Advantageously, the lecithin to be used should dissolve as completely as possible in the polymer precursor. Moreover, it is advantageous if after dissolution the lecithin produces no coloration of the polymer precursor. These conditions can readily be checked by trial and error. In these respects, the commercial product Soja Lecithin STA of Gg. M. Langer & Co. (Lanco), Ritterhude bei Bremen, West Germany, has proved particularly satisfactory.

The amount of lecithin preferably ranges from 0.01 to not more than 5 weight percent, and more particularly from 0.1 to 5 weight percent, based on the casting resin. Advantageously, from 0.2 to 5 weight percent, and preferably 1 0.5 weight percent, of lecithin is added to the liquid polymer precursor.


Suitable fillers are the finely divided inorganic materials commonly used for casting resins. A particle diameter of 100 microns, and preferably 50 microns, should not be exceeded. Preferably, at least 95 percent of the particles are not over 10 microns. The preferred particle size range is 0.1 to 10 microns. Particles of a size of 0.1 micron or smaller should whenever possible not amount to more than 10 percent of the total number of particles. The particle size is determined by the usual methods. (Cf. B. Scarlett, "Filtration & Separation", p. 215, 1965). The particle size determination should be based on the largest dimension of the particles. Particles of granular shape are preferred.

Occasionally it may be advantageous to free the particles from absorptively bound moisture by heating to about 150 C. The water content can be further reduced by tempering. The fillers may be inorganic naturally occurring or synthetic products. The mechanical properties, such as hardness and modulus of elasticity in shear, should be as required by the intended end use of the casting resins. Formulation for a modulus of elasticity in shear of at least 5 G Nm-2 may be advantageous. Minerals such as alumina and its derivatives, for example alkali metal and alkaline earth metal double oxides, clays, silica in its various modifications, silicates, aluminosilicates, carbonates, phosphates, sulfates, sulfides, oxides, carbon, metals and metal alloys are suitable, for example. Synthetic materials such as glass powder, ceramics, porcelain, cinder, and finely divided synthetic SiO2 are also suitable.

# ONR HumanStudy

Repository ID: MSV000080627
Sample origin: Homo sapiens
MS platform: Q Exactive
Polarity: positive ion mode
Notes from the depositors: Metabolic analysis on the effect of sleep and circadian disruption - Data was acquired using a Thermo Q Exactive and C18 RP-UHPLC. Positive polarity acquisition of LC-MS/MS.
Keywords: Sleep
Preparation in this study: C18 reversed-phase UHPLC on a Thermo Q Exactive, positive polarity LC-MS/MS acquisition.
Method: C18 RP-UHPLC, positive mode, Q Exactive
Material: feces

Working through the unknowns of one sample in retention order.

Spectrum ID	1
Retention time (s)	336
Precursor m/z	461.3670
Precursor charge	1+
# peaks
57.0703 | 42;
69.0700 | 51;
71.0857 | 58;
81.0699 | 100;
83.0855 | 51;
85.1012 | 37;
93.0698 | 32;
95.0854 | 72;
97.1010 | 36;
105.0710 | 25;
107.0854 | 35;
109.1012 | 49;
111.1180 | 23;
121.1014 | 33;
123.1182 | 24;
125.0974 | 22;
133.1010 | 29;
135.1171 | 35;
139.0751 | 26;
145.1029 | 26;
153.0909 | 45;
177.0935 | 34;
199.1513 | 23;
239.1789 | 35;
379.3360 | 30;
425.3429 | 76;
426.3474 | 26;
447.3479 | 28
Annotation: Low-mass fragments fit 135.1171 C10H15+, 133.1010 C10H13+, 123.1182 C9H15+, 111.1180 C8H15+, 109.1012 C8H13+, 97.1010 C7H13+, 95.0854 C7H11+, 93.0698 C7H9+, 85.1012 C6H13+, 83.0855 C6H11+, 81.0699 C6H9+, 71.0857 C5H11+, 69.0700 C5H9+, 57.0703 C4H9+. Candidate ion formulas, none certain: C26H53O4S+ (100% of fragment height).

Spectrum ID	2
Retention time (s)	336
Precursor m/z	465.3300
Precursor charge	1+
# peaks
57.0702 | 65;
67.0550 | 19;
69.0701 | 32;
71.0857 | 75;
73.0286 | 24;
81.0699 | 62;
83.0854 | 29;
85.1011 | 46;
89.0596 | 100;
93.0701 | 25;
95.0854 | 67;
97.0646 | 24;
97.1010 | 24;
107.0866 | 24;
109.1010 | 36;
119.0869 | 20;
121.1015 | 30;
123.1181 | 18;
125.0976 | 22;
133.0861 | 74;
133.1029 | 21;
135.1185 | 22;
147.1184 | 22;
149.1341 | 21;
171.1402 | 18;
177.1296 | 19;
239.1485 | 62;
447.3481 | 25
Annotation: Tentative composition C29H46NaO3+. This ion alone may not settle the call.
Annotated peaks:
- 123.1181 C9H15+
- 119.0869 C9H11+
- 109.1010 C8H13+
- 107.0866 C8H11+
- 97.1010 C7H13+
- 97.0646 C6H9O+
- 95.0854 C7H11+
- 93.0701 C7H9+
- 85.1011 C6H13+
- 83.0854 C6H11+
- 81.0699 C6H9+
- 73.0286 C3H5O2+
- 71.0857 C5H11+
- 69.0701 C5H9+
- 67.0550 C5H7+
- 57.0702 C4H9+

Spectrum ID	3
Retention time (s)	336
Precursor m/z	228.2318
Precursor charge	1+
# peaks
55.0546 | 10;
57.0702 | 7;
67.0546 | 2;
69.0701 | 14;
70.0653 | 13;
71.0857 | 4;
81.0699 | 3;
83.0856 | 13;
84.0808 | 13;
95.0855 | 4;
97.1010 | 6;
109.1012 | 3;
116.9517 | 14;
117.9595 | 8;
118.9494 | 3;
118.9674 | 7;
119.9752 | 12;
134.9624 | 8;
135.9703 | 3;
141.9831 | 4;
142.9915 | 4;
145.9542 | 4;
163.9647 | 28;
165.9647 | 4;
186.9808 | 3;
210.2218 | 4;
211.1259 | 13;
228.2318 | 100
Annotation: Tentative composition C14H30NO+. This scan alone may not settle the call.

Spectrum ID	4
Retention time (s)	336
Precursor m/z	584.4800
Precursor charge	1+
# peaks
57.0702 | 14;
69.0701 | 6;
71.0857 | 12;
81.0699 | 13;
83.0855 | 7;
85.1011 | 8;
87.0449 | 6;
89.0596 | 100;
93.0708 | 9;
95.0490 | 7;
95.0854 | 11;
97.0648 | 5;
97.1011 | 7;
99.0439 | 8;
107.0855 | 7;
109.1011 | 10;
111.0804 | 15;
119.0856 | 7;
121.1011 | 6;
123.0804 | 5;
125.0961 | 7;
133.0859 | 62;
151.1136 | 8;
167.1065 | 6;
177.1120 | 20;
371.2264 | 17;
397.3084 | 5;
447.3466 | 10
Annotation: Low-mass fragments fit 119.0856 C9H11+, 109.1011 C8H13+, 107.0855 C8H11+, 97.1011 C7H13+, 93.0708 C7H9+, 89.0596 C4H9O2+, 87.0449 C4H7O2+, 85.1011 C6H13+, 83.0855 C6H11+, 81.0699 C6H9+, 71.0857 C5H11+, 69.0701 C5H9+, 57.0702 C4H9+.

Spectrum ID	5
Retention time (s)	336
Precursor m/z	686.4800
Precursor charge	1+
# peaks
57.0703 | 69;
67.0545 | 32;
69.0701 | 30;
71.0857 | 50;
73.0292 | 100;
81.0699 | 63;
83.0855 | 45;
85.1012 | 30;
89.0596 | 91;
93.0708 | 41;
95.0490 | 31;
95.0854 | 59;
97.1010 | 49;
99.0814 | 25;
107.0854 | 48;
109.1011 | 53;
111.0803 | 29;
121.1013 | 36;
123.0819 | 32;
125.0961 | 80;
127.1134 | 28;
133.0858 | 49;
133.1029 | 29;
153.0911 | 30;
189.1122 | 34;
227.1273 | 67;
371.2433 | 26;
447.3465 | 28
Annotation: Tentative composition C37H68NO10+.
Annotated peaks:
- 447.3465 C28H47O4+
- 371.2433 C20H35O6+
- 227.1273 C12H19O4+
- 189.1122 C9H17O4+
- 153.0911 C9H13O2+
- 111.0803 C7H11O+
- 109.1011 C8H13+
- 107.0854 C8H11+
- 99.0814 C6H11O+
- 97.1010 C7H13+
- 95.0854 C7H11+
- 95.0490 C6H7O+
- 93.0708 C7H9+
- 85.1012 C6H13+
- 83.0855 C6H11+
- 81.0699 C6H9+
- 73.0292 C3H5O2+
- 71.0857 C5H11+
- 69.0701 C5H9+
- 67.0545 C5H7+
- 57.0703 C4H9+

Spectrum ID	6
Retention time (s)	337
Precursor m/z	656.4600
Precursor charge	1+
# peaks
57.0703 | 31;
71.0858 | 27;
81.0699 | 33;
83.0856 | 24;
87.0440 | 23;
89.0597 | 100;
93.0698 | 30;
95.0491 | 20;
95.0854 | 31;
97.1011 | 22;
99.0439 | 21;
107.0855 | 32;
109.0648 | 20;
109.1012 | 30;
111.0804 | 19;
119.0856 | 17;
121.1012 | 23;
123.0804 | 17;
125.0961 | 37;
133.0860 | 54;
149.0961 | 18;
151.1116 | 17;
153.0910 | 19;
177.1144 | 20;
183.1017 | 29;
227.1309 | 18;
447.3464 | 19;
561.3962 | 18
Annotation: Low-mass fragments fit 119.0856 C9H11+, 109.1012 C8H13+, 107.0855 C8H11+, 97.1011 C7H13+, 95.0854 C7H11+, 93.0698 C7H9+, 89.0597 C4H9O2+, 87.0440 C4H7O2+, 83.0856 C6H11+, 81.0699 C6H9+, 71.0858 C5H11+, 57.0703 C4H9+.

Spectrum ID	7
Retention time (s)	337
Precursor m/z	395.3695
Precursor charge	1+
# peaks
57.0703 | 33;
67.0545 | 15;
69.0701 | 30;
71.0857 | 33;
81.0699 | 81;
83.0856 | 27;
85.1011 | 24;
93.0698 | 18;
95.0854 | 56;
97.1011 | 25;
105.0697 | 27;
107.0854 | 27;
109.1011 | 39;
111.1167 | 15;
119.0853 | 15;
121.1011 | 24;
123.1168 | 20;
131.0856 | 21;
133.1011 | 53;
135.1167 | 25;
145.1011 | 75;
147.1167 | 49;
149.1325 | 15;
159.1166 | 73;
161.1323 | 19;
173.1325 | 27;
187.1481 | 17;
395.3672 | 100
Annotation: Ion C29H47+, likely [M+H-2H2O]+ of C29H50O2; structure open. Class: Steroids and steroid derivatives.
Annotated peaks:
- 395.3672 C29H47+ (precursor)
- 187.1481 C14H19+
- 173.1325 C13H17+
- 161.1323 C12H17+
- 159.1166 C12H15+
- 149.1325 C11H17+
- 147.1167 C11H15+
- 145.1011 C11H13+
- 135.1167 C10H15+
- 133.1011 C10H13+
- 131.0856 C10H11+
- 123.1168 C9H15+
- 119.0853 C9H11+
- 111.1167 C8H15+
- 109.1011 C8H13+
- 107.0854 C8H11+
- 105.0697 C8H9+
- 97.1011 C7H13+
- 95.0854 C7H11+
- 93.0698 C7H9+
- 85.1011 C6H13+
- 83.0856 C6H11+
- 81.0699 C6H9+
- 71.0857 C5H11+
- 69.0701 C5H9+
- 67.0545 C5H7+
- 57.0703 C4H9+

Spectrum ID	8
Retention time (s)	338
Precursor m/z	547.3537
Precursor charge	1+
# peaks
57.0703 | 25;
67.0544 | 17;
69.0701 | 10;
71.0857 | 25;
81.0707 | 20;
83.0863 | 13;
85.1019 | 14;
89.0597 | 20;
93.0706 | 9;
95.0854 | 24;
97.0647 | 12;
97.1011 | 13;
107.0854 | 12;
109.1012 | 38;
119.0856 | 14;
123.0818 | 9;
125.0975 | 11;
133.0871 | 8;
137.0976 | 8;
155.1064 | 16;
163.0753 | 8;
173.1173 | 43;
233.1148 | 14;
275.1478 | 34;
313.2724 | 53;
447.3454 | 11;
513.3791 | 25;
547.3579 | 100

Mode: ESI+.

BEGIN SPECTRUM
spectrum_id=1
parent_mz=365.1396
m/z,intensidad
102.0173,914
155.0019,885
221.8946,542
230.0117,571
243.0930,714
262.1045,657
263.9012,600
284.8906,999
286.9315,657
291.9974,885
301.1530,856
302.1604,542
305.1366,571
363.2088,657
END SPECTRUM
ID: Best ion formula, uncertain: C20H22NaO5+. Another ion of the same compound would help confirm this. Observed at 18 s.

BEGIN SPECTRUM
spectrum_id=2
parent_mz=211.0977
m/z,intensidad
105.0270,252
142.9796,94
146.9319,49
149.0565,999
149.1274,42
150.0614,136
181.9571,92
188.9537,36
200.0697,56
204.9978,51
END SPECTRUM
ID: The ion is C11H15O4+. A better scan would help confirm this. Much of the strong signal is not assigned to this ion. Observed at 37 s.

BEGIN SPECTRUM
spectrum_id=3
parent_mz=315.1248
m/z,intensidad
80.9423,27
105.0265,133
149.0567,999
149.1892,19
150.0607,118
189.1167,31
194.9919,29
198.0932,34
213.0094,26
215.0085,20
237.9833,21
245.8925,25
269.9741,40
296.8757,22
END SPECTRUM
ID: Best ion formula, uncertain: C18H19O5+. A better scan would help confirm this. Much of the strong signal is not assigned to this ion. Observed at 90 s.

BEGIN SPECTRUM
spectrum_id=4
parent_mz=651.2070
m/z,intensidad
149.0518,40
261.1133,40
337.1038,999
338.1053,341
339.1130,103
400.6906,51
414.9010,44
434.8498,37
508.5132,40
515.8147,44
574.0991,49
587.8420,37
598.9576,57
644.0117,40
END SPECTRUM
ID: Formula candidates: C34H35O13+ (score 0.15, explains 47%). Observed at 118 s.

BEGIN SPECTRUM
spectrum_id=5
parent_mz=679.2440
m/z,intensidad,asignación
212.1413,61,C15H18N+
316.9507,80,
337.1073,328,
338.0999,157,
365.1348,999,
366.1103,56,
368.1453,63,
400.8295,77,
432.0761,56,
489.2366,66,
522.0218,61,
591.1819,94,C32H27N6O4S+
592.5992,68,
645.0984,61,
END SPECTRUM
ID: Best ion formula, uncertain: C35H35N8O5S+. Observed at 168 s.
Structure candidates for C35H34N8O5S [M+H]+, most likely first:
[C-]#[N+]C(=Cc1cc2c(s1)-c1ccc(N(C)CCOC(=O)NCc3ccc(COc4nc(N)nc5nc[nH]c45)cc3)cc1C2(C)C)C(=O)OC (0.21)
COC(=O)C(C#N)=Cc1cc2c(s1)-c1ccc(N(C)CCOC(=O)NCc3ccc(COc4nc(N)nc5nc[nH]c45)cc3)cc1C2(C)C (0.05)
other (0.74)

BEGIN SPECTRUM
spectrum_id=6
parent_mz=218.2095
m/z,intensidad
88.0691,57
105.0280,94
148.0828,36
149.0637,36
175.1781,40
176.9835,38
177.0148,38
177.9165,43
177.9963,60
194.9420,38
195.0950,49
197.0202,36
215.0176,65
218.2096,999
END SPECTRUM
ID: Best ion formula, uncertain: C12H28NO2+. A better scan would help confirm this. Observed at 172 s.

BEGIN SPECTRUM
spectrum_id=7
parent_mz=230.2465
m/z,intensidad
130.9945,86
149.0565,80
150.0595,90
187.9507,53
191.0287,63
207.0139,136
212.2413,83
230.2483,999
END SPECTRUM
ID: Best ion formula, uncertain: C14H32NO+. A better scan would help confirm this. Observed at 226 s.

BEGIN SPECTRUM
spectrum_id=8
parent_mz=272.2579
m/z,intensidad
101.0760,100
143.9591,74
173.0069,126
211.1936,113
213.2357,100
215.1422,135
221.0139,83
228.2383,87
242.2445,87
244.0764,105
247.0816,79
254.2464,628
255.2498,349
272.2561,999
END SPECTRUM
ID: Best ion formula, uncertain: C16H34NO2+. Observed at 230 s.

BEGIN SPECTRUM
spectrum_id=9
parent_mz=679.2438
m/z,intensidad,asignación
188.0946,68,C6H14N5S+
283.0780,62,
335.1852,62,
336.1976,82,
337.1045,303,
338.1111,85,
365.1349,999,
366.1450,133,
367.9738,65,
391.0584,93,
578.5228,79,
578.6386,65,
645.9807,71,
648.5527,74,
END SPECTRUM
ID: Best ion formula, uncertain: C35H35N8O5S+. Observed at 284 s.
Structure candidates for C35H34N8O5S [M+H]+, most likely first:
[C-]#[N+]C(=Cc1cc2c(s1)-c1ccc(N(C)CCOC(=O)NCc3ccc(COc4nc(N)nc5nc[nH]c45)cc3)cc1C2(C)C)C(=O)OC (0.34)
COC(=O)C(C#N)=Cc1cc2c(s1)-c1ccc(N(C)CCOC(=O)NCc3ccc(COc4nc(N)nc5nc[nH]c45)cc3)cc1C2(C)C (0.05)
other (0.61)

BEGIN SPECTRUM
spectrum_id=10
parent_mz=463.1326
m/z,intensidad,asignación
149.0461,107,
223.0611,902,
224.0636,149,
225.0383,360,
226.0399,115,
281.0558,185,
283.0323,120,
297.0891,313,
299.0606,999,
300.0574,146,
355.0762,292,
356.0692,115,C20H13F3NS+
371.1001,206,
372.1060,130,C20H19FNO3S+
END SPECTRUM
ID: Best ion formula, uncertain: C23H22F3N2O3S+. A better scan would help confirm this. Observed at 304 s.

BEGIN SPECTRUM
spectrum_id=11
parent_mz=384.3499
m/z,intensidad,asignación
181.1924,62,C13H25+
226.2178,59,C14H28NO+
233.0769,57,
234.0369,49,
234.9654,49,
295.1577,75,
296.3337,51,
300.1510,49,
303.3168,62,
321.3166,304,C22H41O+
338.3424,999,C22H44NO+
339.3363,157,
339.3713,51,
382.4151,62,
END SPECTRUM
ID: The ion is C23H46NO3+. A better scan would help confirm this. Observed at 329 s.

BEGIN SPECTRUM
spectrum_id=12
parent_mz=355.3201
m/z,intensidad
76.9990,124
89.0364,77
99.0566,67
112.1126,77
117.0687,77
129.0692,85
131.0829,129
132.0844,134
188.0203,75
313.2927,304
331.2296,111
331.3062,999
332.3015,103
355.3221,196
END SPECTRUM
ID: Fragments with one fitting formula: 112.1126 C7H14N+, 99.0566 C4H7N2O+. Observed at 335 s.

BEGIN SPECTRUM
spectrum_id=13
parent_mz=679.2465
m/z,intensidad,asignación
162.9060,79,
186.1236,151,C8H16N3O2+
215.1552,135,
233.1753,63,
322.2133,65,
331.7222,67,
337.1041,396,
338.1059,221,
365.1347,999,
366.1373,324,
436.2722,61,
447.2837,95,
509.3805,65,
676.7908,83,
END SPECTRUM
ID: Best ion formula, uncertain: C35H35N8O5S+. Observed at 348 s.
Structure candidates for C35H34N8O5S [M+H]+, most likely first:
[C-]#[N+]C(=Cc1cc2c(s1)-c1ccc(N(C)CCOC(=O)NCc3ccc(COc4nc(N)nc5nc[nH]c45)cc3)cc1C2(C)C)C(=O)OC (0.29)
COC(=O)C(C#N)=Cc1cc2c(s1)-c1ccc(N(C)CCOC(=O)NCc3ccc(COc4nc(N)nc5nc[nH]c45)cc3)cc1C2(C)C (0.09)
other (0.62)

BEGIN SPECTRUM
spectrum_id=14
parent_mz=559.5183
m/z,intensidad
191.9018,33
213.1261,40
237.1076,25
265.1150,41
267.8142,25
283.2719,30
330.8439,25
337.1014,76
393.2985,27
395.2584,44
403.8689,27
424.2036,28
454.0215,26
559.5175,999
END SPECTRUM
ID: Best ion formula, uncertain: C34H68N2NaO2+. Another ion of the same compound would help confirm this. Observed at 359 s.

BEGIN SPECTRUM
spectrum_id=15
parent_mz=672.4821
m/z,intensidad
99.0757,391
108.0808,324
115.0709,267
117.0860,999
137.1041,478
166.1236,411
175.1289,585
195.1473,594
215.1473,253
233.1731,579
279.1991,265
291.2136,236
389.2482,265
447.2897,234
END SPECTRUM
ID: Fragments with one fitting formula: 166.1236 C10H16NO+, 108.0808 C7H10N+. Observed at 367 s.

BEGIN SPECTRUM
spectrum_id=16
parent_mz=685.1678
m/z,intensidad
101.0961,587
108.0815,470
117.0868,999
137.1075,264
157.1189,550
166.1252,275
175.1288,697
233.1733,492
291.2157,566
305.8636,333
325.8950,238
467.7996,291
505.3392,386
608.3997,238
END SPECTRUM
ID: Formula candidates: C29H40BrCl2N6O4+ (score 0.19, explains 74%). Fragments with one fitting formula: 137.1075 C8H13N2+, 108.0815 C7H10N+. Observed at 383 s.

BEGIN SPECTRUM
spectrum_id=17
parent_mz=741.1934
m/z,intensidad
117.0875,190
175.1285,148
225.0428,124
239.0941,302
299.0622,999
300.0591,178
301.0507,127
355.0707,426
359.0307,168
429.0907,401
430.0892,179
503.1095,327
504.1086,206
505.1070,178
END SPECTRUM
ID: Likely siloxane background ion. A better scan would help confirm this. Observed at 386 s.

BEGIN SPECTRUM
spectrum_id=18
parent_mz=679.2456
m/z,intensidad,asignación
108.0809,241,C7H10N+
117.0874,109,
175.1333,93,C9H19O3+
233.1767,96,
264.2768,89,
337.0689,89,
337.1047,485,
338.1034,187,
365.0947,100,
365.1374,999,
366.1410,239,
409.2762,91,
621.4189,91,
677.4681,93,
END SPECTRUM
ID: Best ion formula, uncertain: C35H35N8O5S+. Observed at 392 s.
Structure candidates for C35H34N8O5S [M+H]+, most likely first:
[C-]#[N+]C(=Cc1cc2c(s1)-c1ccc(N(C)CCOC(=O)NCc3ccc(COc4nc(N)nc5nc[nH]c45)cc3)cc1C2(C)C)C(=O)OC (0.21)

Suitable fillers include silicic acid modifications such as quartz (quartz powder), tridymite and cristobalite, kaolin, talc, mica, feldspar, apatite, barytes, gypsum, chalk, limestone, and dolomite. Optionally, mixtures of fillers may also be used. Fillers should represent at least 20 weight percent of the casting resins of the present invention. As a rule, a filler loading content of the casting resins between 50 and 80 weight percent will serve as a guide. The filler may be reduced to appropriate particle size by conventional methods, such as crushing and grinding. Cristobalite is particularly preferred.